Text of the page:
Windows 10 has been out in the wild for about three months now. A frequent question we get here at OIT is “How is it?” and “Should I upgrade?” In the IT industry, we always like to thoroughly test things out before putting our approval stamp on it. After a few months with Windows 10, we can now make some recommendations.
Windows 10 brings the familiar Start menu back but in a new way that allows you to customize it with the things that are most important to you – your favorite apps, people, and files.
As many people know either by personal experience or word of mouth, Windows 8.1, the previous version of Windows, was a very divisive iteration. The Start button evolved into the Start Screen, a strange mix of menus and giant colorful buttons that left a bad taste in the mouths of many. Windows 10 has backed off of the Start Screen and tile concept, bringing back the good ‘ol Start button and start menu, albeit with some changes.
One feature that has carried on from Windows 8.1 is the recommendation that a Microsoft Account be used to log into your computer. This allows the majority of your computer settings, from font sizes to wallpaper, to be synced to all of your computers and devices that also use your Microsoft Account. Your settings will even carry over to a friend’s computer if you use this account. If this type of feature isn’t your cup of tea, you can always create a regular local account like you could in Windows 7 and versions previous.
The all-new Windows 10 browser that takes you beyond browsing to doing. One that is personal, responsive, and productive – for getting things done online.
A very noticeable change from previous versions of Windows is the web browser. Gone is the ubiquitous Internet Explorer that has graced Windows since 1995. The replacement is Microsoft Edge, and has a familiar looking blue E for its logo. Although the logo may be similar, the two browsers couldn’t be more different. Edge is a very lean, stripped-down browser. It’s fast and simple to use, but has significant drawbacks in that it has very little customization features and does not currently allow add-ons like IE. Microsoft intends to add back the add-on capability next year. In the meantime, we recommend using a different browser like Firefox or Google Chrome if you need a little bit more flexibility.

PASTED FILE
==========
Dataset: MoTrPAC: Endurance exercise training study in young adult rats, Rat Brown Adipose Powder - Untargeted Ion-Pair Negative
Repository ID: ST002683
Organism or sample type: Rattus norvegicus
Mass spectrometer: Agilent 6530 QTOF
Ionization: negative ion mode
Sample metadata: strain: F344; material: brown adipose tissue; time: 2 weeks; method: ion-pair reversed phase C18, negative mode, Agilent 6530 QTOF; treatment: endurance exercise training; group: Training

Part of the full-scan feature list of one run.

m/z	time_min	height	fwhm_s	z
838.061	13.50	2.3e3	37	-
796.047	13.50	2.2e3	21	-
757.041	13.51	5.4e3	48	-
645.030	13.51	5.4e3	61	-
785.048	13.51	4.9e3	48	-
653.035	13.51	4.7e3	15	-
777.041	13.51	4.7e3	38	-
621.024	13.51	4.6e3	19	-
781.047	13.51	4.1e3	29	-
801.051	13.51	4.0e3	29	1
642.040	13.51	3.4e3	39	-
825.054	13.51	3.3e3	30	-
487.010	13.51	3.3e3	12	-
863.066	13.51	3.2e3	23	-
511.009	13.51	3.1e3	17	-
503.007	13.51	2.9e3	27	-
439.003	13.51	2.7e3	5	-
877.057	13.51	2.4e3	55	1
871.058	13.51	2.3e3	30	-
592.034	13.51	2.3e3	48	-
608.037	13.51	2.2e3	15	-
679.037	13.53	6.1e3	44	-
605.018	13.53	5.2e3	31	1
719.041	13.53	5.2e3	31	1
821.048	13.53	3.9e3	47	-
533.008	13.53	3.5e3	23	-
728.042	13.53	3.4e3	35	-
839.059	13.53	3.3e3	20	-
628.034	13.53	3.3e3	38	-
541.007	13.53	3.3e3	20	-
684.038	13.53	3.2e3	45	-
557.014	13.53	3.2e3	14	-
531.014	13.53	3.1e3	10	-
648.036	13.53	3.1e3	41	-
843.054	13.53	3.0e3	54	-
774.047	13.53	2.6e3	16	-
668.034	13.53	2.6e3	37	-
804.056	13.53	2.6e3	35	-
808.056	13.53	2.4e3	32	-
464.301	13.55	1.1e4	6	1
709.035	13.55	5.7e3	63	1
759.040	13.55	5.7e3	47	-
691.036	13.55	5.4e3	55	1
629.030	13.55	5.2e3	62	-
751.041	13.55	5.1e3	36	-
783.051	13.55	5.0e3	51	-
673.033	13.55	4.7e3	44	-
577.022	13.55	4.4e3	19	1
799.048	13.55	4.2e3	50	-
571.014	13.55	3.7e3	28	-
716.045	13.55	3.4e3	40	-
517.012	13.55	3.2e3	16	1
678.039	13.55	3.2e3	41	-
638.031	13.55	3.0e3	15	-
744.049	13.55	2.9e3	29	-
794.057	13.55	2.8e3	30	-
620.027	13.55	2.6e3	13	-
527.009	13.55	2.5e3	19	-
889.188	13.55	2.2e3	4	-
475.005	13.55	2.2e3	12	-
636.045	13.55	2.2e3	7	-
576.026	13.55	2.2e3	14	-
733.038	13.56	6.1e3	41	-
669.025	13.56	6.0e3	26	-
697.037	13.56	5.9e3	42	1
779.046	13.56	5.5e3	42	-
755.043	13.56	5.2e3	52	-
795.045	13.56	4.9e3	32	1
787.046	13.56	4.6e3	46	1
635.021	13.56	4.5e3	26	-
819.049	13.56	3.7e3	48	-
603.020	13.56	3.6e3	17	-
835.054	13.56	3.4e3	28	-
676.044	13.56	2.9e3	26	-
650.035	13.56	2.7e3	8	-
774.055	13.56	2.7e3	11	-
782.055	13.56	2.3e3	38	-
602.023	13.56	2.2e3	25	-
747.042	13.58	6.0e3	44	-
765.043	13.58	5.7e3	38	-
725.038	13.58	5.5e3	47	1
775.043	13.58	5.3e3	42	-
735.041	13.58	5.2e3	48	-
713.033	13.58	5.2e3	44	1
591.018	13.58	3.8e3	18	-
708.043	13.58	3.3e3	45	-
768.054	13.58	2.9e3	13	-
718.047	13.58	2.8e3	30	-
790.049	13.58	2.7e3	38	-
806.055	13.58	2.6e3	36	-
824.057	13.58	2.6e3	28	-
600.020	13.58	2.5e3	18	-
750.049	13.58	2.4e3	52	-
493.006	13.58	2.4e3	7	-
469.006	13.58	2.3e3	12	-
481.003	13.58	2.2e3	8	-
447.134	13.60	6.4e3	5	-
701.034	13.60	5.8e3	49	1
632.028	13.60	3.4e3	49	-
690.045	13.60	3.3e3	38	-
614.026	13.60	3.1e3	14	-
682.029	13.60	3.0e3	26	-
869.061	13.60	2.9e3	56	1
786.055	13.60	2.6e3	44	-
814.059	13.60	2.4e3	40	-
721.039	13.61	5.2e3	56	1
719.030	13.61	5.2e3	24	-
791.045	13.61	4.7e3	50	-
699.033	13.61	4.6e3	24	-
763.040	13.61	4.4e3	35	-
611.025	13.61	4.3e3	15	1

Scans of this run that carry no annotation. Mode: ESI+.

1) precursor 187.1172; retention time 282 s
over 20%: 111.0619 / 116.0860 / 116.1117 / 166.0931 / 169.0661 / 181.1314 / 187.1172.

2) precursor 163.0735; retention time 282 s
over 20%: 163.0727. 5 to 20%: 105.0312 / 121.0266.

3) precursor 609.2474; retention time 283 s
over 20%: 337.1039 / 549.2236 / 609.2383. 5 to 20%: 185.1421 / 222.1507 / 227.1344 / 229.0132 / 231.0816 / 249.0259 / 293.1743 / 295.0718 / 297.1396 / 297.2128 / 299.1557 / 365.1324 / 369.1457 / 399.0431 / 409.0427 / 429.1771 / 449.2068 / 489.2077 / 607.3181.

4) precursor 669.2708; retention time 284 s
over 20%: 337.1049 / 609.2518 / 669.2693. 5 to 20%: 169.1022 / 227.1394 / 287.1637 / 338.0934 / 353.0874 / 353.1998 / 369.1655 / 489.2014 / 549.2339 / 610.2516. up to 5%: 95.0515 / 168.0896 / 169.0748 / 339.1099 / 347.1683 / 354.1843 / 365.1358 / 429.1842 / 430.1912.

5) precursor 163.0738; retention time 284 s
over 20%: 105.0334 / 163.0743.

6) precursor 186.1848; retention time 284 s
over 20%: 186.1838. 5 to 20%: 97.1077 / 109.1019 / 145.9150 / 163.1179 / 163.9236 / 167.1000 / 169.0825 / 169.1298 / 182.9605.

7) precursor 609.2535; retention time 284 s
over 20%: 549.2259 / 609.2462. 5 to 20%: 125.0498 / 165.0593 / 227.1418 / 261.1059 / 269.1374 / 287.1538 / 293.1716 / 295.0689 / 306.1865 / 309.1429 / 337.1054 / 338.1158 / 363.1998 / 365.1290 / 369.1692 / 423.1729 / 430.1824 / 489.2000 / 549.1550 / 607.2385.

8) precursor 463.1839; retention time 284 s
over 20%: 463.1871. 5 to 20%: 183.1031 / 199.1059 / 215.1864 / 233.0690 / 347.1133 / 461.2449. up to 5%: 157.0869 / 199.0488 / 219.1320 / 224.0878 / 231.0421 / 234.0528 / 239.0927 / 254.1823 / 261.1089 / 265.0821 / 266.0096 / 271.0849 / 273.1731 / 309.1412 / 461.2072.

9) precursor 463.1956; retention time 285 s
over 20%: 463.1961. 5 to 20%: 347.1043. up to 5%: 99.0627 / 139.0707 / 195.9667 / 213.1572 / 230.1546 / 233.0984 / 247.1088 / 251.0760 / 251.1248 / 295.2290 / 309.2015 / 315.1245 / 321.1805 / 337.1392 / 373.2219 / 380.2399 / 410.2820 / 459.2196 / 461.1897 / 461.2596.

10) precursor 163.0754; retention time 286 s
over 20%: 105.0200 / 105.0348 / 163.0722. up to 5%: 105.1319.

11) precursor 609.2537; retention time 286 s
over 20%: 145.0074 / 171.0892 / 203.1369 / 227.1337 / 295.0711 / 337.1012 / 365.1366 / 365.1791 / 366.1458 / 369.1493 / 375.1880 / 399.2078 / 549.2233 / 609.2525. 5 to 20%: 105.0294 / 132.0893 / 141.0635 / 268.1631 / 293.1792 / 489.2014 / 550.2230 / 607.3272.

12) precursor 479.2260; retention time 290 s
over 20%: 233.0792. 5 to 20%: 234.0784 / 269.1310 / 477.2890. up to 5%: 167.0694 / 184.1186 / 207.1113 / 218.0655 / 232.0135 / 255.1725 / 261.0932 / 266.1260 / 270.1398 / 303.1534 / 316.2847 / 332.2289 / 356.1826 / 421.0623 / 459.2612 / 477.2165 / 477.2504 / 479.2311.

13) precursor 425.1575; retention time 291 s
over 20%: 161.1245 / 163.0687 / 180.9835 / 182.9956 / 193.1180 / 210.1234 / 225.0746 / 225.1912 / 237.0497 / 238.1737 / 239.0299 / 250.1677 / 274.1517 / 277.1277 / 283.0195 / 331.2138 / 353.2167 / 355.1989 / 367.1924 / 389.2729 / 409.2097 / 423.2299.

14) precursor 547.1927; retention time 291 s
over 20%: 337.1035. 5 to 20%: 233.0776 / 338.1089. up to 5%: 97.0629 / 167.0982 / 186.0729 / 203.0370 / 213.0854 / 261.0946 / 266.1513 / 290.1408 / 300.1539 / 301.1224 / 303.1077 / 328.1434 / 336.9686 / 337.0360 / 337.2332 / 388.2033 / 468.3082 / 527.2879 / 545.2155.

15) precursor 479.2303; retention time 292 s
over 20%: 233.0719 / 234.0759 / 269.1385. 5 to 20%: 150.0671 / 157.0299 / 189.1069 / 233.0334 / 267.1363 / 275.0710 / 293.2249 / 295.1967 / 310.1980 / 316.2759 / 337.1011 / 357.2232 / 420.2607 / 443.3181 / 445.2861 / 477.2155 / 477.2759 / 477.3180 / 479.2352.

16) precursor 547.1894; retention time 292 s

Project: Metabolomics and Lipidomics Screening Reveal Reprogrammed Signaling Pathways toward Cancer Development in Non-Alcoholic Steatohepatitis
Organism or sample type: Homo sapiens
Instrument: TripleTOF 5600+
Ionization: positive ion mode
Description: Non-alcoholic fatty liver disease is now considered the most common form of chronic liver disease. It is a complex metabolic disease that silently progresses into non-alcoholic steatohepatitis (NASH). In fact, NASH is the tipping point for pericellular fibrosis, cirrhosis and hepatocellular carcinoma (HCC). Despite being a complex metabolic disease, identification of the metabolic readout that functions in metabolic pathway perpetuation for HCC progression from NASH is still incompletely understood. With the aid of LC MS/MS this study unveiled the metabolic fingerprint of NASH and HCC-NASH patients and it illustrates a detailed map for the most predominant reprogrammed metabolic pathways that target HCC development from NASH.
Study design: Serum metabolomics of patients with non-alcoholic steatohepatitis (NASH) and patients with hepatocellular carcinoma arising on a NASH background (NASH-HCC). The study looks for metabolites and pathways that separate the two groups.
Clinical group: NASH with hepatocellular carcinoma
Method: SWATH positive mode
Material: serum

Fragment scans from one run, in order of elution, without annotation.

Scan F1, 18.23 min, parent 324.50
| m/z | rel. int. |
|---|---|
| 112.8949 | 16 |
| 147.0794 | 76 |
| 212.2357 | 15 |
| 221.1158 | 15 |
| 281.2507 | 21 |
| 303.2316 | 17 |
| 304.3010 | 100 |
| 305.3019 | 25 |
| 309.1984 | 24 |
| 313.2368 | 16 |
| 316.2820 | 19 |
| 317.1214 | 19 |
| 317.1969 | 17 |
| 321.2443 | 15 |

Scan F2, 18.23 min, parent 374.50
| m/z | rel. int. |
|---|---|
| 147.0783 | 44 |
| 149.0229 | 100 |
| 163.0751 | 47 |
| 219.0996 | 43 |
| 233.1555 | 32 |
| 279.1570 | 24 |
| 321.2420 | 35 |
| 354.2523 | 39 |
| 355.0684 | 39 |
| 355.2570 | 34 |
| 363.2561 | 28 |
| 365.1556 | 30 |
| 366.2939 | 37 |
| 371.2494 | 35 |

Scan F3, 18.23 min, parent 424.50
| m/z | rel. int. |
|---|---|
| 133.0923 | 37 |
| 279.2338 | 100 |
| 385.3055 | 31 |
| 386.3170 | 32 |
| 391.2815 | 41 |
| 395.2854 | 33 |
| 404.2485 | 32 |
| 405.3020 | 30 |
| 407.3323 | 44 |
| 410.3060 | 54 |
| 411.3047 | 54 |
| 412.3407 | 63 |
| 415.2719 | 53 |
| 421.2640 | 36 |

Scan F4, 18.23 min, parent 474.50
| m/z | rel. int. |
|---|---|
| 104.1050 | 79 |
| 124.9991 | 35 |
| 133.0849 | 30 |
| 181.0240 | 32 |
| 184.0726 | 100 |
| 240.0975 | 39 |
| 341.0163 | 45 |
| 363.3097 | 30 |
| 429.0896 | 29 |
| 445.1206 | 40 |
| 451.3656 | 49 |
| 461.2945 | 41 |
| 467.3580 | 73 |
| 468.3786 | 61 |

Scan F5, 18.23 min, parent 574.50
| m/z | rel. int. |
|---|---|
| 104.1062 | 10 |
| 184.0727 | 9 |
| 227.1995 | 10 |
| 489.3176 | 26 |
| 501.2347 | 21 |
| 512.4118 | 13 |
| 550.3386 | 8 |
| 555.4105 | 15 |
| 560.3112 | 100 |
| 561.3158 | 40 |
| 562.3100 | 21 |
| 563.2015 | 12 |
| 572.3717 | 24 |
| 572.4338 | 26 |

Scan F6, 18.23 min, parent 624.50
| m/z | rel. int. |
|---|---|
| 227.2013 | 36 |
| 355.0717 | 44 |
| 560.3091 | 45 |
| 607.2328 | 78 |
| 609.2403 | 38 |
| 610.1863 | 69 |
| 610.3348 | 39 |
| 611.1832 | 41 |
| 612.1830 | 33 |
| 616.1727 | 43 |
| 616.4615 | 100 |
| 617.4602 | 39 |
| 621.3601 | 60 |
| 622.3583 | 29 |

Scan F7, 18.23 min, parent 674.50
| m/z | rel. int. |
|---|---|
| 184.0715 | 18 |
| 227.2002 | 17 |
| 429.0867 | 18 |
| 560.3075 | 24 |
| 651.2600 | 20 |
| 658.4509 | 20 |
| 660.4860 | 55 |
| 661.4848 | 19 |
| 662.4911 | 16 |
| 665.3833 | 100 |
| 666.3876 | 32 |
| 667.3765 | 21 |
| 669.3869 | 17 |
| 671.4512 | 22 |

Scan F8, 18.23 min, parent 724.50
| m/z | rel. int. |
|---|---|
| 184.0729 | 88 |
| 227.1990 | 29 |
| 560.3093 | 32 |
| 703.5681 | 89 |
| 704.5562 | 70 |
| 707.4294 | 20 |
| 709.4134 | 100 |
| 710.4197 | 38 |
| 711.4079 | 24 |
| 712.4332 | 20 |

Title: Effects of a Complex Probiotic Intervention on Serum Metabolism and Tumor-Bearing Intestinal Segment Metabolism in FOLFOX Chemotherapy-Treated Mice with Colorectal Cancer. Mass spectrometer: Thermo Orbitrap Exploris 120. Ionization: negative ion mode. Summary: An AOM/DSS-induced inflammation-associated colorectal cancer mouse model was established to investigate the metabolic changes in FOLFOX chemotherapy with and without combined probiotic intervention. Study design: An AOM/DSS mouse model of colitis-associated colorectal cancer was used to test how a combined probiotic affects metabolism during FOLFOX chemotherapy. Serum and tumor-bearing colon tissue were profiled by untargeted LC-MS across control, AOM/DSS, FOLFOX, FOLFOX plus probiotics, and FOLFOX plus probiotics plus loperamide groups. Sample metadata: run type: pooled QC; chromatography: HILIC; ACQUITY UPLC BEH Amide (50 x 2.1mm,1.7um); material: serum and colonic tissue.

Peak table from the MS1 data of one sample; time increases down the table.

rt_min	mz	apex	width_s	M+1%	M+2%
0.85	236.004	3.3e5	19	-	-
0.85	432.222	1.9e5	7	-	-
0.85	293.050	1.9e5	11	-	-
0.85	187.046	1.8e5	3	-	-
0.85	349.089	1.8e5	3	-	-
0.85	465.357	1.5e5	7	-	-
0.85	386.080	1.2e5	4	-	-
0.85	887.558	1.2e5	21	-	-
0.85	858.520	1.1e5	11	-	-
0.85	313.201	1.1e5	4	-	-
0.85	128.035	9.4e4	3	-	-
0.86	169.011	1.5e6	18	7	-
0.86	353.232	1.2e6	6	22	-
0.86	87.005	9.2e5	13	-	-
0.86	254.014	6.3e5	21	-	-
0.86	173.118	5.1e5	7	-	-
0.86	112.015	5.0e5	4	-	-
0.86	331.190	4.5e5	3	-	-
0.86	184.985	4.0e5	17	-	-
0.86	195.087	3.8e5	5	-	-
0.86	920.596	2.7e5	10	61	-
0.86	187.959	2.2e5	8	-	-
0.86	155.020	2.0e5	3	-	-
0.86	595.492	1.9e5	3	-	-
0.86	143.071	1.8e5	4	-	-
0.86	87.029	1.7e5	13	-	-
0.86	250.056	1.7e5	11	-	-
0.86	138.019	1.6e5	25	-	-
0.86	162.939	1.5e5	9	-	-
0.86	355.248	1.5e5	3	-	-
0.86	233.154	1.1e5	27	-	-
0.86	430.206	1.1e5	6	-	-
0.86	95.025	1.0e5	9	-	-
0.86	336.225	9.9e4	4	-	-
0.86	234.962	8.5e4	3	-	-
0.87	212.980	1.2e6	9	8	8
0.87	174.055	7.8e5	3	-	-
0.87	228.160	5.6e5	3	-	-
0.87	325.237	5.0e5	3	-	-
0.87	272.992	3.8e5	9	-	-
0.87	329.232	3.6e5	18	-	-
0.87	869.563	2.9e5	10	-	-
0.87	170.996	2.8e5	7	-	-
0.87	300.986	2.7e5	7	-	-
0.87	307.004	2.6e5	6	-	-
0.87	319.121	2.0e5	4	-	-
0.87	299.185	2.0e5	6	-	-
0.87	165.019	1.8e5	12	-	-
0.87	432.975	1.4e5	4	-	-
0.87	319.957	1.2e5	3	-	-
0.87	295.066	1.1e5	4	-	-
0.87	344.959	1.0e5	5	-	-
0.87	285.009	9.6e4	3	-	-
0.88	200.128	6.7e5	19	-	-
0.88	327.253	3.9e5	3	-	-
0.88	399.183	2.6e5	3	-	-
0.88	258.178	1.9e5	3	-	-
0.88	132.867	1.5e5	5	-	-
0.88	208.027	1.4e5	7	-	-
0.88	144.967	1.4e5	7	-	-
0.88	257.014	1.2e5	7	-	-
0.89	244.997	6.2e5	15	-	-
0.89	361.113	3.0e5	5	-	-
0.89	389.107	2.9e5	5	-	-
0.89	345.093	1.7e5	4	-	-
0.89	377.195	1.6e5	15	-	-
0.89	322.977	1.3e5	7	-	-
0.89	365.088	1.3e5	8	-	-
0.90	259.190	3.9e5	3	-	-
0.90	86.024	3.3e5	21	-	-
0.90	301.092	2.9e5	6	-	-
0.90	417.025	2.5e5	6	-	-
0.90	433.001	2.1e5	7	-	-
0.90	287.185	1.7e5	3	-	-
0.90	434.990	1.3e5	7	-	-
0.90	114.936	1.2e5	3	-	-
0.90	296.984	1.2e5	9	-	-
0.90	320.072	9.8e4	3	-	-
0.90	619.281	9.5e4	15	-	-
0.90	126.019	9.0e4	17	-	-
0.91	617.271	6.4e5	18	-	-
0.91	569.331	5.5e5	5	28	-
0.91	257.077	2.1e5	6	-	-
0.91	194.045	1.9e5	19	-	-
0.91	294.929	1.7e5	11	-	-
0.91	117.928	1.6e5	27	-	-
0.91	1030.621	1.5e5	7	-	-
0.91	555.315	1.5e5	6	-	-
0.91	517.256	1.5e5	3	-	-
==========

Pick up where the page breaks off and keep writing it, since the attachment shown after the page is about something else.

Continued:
Other cool features include better multiple display support, Cortana; a voice-activated search tool and “personal assistant,” as well as improved built-in programs for e-mail, paint, etc.
Another huge factor in recommending Windows 10 is its reliability. So far, we haven’t found many major issues regarding program compatibility or glaring bugs that would negatively affect the user experience. Issues that you may run into could include hardware driver compatibility problems if the manufacturer has not provided a Windows 10 compatible update for your particular device. Apart from this, there have been few issues that would be considered severe.
Overall, Windows 10 has proven to be a solid and enjoyable experience in its first few months of life. If your machine meets the minimum requirements, you can upgrade without much worry. If you use Windows 8 or 8.1, we definitely recommend the upgrade in order to revive much-needed usability.